Well just when you get cocky and think you have finally figured all this nudibranch taxonomy and phylogeny stuff out, along comes one like Mr. Peltodoris rubra. Thanks to the patient efforts of others like Bill Rudman and Terry Gosliner we can follow the treacherous nomenclatural journey this species has taken and use the correct name the next time we come across it.
|Since its description by Rudolph Bergh in his 1905 Siboga Report, the name has been in utter confusion. The original manuscript used the name Discodoris rubra in the caption to Plate 1 (the drawing of the animal) and in a Corrigenda [correction footnote] at the end of the publication. However in the descriptive text on page 104 of the monograph the author refers to the species as Discodoris ? sibogae Bgh, n.sp. Taf. 1, Fig. 8. Taf. XIV. Fig. 11-14. Thank goodness for the Corrigenda [p248] which corrects this typographical error in the text by saying that - Discodoris ? sibogae Bgh is really Discodoris rubra Bgh, shown in figures Taf. 1. Fig. 7, and NOT Fig 8. Figure 8 " what??? " When did figure 8 come into the picture?|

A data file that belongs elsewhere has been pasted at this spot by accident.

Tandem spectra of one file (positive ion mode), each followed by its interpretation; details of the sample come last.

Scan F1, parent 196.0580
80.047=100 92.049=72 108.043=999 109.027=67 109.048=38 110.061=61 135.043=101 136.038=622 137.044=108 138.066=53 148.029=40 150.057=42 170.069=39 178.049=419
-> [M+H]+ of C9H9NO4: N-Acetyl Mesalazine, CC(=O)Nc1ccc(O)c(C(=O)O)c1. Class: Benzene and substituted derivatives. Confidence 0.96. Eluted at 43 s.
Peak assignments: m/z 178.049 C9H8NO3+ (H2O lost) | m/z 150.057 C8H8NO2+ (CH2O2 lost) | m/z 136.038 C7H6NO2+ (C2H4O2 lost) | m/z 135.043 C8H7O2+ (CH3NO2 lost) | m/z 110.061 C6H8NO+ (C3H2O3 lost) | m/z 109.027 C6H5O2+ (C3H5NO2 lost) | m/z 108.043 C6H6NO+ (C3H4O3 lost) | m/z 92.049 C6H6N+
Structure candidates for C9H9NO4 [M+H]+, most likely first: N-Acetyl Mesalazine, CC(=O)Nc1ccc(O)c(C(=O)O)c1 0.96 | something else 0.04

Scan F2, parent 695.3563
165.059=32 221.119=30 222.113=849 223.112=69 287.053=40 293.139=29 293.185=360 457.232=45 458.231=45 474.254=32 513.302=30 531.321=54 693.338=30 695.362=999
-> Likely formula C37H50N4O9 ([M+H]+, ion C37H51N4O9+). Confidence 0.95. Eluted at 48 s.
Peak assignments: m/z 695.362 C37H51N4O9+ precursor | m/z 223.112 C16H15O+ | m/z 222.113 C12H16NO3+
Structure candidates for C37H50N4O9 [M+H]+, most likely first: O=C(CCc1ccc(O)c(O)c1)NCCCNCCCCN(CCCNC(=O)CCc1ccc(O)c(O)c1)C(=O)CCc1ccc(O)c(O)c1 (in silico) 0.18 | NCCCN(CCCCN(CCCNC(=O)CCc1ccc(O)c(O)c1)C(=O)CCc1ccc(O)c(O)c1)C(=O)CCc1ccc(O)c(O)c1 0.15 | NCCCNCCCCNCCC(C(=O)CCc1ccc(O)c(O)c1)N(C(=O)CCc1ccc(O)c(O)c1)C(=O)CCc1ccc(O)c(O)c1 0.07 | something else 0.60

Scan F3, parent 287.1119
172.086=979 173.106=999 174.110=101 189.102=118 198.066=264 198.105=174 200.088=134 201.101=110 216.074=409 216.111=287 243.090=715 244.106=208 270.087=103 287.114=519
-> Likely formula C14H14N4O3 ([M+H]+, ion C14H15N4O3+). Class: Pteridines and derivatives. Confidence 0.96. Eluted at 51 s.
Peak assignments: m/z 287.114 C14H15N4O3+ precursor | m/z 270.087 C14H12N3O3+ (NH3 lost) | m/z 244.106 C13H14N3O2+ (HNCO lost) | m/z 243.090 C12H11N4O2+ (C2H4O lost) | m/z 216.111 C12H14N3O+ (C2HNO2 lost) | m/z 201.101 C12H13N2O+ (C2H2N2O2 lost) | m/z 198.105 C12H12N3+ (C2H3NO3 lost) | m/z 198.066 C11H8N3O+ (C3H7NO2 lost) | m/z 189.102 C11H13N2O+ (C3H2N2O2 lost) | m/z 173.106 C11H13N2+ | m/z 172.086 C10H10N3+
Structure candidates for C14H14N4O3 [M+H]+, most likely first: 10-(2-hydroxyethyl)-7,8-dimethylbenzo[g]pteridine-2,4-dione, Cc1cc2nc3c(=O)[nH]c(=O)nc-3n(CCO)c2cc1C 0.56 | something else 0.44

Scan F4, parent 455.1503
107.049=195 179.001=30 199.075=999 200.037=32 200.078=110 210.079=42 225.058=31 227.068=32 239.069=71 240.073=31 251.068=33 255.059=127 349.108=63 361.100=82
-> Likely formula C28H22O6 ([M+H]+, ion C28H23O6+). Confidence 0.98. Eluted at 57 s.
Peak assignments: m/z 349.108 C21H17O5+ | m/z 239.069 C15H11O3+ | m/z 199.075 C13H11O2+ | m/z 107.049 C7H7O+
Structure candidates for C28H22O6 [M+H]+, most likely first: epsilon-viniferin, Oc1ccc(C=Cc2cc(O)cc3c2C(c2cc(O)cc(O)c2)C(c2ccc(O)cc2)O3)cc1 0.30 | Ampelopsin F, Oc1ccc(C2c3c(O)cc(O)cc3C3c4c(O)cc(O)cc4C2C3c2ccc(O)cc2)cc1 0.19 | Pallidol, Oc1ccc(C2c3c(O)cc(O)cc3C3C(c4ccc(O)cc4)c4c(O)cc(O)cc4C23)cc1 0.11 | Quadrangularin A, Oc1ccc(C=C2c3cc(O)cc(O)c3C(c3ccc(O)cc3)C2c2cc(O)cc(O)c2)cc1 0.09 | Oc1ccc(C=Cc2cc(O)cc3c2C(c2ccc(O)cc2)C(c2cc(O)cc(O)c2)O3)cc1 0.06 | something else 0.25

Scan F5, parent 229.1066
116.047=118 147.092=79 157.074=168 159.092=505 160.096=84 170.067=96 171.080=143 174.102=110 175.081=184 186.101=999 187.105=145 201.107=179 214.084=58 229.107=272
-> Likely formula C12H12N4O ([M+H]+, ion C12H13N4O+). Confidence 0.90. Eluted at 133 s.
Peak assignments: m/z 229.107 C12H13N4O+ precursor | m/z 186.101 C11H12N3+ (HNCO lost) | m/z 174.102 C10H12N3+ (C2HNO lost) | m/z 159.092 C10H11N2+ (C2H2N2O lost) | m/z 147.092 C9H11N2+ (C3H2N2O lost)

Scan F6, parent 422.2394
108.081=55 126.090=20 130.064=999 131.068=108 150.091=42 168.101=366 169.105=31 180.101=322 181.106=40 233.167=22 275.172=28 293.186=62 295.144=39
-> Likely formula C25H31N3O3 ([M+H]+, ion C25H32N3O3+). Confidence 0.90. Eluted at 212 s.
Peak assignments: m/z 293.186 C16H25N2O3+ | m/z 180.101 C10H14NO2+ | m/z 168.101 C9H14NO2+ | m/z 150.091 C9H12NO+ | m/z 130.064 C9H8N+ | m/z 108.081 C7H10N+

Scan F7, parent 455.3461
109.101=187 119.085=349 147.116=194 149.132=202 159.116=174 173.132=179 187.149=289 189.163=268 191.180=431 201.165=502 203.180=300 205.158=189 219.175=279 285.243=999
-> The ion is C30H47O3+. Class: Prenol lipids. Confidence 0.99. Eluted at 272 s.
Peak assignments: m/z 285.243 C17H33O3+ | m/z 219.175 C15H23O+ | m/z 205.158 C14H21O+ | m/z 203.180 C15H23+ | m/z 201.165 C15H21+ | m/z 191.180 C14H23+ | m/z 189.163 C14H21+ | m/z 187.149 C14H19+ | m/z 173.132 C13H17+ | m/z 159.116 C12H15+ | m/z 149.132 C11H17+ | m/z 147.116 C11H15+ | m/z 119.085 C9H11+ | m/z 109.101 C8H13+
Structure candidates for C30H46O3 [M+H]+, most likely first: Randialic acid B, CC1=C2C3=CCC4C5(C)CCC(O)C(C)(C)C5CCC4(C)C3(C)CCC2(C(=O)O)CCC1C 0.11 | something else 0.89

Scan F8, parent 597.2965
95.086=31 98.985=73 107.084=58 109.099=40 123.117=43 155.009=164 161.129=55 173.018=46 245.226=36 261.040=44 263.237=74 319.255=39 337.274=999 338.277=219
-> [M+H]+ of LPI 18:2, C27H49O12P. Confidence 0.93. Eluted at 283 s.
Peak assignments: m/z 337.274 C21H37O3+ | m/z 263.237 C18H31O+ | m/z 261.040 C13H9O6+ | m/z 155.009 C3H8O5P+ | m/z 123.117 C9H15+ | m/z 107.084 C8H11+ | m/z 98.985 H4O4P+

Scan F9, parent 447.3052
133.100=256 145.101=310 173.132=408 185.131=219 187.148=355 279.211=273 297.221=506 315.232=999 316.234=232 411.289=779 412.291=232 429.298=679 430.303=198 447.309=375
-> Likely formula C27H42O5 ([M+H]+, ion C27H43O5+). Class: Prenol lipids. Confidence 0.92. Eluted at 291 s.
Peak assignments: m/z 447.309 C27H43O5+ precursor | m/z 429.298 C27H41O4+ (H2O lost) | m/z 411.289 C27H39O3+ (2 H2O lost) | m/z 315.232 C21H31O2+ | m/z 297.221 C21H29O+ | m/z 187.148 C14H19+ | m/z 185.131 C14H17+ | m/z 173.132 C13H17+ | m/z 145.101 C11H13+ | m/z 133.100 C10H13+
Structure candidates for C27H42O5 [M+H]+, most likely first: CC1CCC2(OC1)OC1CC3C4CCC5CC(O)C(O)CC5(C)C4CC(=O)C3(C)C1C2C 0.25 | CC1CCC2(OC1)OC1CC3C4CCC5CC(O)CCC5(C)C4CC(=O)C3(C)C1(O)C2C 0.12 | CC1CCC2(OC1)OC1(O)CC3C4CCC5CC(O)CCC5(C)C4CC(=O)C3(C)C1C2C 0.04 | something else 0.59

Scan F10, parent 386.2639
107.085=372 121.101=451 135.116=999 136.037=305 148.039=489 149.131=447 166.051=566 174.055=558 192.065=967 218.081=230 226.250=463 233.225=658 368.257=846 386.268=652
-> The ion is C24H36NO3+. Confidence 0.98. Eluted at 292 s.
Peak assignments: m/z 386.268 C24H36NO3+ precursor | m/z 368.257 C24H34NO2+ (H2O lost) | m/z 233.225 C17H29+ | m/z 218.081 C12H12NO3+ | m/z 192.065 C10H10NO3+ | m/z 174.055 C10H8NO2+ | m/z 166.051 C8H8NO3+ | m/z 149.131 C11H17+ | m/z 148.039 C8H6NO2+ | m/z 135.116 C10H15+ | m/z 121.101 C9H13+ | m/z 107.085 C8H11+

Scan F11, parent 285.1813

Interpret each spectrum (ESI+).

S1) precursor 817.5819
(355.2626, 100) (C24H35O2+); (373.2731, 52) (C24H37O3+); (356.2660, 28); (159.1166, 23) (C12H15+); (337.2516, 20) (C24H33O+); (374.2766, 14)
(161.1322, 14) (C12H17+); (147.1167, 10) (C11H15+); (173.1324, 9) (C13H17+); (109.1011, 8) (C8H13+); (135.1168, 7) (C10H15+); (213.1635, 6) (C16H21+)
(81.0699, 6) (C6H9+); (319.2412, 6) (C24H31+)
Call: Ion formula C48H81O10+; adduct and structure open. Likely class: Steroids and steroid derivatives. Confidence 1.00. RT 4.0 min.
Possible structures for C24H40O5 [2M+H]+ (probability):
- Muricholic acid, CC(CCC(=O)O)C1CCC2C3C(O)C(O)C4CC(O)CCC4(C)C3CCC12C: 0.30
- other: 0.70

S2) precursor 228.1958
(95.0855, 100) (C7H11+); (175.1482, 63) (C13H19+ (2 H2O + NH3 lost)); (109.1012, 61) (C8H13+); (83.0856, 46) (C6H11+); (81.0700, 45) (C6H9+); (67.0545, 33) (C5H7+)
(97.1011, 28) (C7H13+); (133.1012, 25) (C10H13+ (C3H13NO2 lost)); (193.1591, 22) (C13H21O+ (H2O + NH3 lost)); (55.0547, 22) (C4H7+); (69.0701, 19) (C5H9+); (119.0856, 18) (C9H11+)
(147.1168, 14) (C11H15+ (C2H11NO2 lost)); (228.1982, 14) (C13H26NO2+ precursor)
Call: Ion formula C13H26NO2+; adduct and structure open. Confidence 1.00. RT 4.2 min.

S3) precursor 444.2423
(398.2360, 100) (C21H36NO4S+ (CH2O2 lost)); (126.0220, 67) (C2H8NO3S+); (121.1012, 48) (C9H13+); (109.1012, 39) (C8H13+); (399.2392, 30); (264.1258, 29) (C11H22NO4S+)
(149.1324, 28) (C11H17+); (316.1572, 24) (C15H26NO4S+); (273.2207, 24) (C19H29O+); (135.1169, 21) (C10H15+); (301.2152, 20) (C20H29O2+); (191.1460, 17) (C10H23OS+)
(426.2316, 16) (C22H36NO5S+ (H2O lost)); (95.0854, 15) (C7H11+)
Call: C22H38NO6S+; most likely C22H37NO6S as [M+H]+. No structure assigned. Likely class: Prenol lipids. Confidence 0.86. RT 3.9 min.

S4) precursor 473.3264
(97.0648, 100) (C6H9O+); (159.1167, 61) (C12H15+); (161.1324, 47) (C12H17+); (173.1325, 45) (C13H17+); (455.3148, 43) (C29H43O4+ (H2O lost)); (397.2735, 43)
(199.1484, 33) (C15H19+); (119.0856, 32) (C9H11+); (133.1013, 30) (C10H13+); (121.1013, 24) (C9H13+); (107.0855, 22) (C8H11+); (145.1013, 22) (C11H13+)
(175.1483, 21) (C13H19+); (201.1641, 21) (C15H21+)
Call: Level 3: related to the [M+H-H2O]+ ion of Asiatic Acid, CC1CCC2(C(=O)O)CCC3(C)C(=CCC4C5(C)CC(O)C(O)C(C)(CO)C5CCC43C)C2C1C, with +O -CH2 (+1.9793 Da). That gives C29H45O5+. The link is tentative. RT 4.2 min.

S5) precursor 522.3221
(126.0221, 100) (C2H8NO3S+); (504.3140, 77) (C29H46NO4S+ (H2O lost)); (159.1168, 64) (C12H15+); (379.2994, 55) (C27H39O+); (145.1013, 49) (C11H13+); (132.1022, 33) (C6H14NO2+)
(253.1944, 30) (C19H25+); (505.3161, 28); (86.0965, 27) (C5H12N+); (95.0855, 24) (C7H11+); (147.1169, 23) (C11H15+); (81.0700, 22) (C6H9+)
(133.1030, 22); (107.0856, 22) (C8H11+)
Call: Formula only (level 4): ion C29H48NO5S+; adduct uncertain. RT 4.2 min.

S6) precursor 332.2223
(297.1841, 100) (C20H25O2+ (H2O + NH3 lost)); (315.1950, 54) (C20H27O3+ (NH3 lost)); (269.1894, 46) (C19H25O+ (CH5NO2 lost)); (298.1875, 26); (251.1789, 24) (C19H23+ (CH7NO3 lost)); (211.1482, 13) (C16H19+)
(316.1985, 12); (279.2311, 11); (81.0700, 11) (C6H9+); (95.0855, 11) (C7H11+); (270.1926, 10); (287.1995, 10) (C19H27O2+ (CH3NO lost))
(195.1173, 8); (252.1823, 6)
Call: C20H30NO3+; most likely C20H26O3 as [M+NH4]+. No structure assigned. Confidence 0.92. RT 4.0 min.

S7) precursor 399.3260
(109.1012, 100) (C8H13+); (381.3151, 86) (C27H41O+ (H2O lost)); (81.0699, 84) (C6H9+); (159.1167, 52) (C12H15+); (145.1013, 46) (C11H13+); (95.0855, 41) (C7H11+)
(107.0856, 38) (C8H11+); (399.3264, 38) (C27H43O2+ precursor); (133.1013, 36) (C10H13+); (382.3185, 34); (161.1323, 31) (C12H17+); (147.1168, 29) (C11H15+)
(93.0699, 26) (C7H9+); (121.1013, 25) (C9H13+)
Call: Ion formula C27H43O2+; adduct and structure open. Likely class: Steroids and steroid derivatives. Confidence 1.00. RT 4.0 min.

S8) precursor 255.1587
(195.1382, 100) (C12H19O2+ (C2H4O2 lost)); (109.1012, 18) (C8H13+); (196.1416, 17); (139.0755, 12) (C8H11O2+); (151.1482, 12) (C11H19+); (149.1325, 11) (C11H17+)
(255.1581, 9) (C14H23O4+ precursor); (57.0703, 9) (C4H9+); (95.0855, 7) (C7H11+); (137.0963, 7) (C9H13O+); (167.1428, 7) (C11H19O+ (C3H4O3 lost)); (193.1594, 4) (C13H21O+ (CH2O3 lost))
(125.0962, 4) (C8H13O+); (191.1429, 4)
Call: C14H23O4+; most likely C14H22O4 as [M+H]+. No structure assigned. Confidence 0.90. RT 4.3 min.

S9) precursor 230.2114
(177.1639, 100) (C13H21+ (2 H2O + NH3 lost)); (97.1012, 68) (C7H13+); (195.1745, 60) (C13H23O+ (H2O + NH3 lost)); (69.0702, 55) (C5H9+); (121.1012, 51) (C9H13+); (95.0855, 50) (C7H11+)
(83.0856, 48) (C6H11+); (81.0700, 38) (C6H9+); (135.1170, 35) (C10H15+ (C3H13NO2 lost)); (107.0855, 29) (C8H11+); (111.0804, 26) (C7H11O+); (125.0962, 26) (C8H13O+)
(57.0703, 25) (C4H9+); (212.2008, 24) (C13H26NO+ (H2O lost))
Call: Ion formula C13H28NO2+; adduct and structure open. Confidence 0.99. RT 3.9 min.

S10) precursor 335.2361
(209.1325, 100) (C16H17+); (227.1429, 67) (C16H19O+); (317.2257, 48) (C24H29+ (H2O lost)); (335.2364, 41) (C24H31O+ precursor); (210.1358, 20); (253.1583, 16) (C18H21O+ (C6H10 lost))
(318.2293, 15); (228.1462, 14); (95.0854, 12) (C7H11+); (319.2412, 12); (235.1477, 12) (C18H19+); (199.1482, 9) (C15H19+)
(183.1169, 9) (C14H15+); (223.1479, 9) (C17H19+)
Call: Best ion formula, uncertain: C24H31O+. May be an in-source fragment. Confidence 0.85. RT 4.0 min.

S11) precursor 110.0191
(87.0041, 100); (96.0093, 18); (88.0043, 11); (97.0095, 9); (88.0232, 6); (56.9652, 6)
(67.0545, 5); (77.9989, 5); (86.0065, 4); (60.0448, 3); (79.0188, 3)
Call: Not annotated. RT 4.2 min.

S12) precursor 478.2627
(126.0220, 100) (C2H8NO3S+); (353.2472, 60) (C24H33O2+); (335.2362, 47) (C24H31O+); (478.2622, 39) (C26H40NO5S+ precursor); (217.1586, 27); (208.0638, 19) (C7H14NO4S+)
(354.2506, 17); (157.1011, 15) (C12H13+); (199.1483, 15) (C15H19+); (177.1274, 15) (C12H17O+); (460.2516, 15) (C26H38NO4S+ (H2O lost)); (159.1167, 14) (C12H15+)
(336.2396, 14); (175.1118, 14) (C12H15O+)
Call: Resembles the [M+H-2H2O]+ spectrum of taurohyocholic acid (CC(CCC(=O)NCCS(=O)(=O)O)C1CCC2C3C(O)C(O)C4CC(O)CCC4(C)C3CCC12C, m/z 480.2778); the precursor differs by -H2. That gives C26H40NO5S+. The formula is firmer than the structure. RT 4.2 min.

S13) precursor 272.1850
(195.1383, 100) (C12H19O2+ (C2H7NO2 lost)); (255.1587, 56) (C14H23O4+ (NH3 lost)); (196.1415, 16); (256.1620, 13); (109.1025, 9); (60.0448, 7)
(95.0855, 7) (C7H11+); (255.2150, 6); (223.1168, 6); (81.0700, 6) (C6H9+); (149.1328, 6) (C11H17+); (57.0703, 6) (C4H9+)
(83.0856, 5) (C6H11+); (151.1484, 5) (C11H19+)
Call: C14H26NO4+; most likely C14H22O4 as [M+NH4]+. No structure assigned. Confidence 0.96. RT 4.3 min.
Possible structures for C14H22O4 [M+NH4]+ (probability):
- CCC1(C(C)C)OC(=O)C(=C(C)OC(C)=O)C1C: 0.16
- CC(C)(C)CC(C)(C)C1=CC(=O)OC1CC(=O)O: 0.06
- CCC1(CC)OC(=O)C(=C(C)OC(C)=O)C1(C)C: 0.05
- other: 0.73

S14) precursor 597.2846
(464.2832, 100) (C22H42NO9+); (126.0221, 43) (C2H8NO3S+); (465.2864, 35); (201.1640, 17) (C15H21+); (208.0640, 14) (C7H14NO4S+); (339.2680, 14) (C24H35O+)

|With Figure 8, matters worsen, as the Corrigenda goes on in this correction to say Taf. XIV. Fig. 11-14. Taf. 1. Fig 8 is a figure of Discodoris ? sibogae . Okay, Fig 7 is D. rubra and Fig 8 is D. sibogae . Now that's fine, but today we considered what Bergh was describing as Discodoris sibogae to be a color variant of Platydoris scabra , a species in another genus.|
Are you with me? Let's go on. Then our buddy Terry Gosliner comes along and points out that Discodoris rubra Bergh, 1905 should probably be considered as a Peltodoris , since it lacks jaw plates, a key differentiation between the two genera. Okay, so now its name is Peltodoris rubra . Then Terry suggests that Archidoris hawaiiensis (notice again a completely new genus to this taxonomic conundrum) described by Kay and Young in 1970 is a junior synonym of P. rubra .
I don't know about you, but I am thinking its getting late for this kind of a discussion.
I won't even try to guess the species distribution until we can combine the data for various names. One can surmise that, at a minimum, it occurs in Indonesia and Hawaii.
Bergh, L.S.R. (1905) Die Opisthobranchia. Siboga Expedition Monograph, 50: 1-248, Pls 1-20.
Kay, E.A. & Young, D.K. (1969) The Doridacea (Opisthobranchia: Mollusca) of the Hawaiian Islands. Pacific Science, 23(2): 172-231.
David W. Behrens
Pacific Coast Nudibranchs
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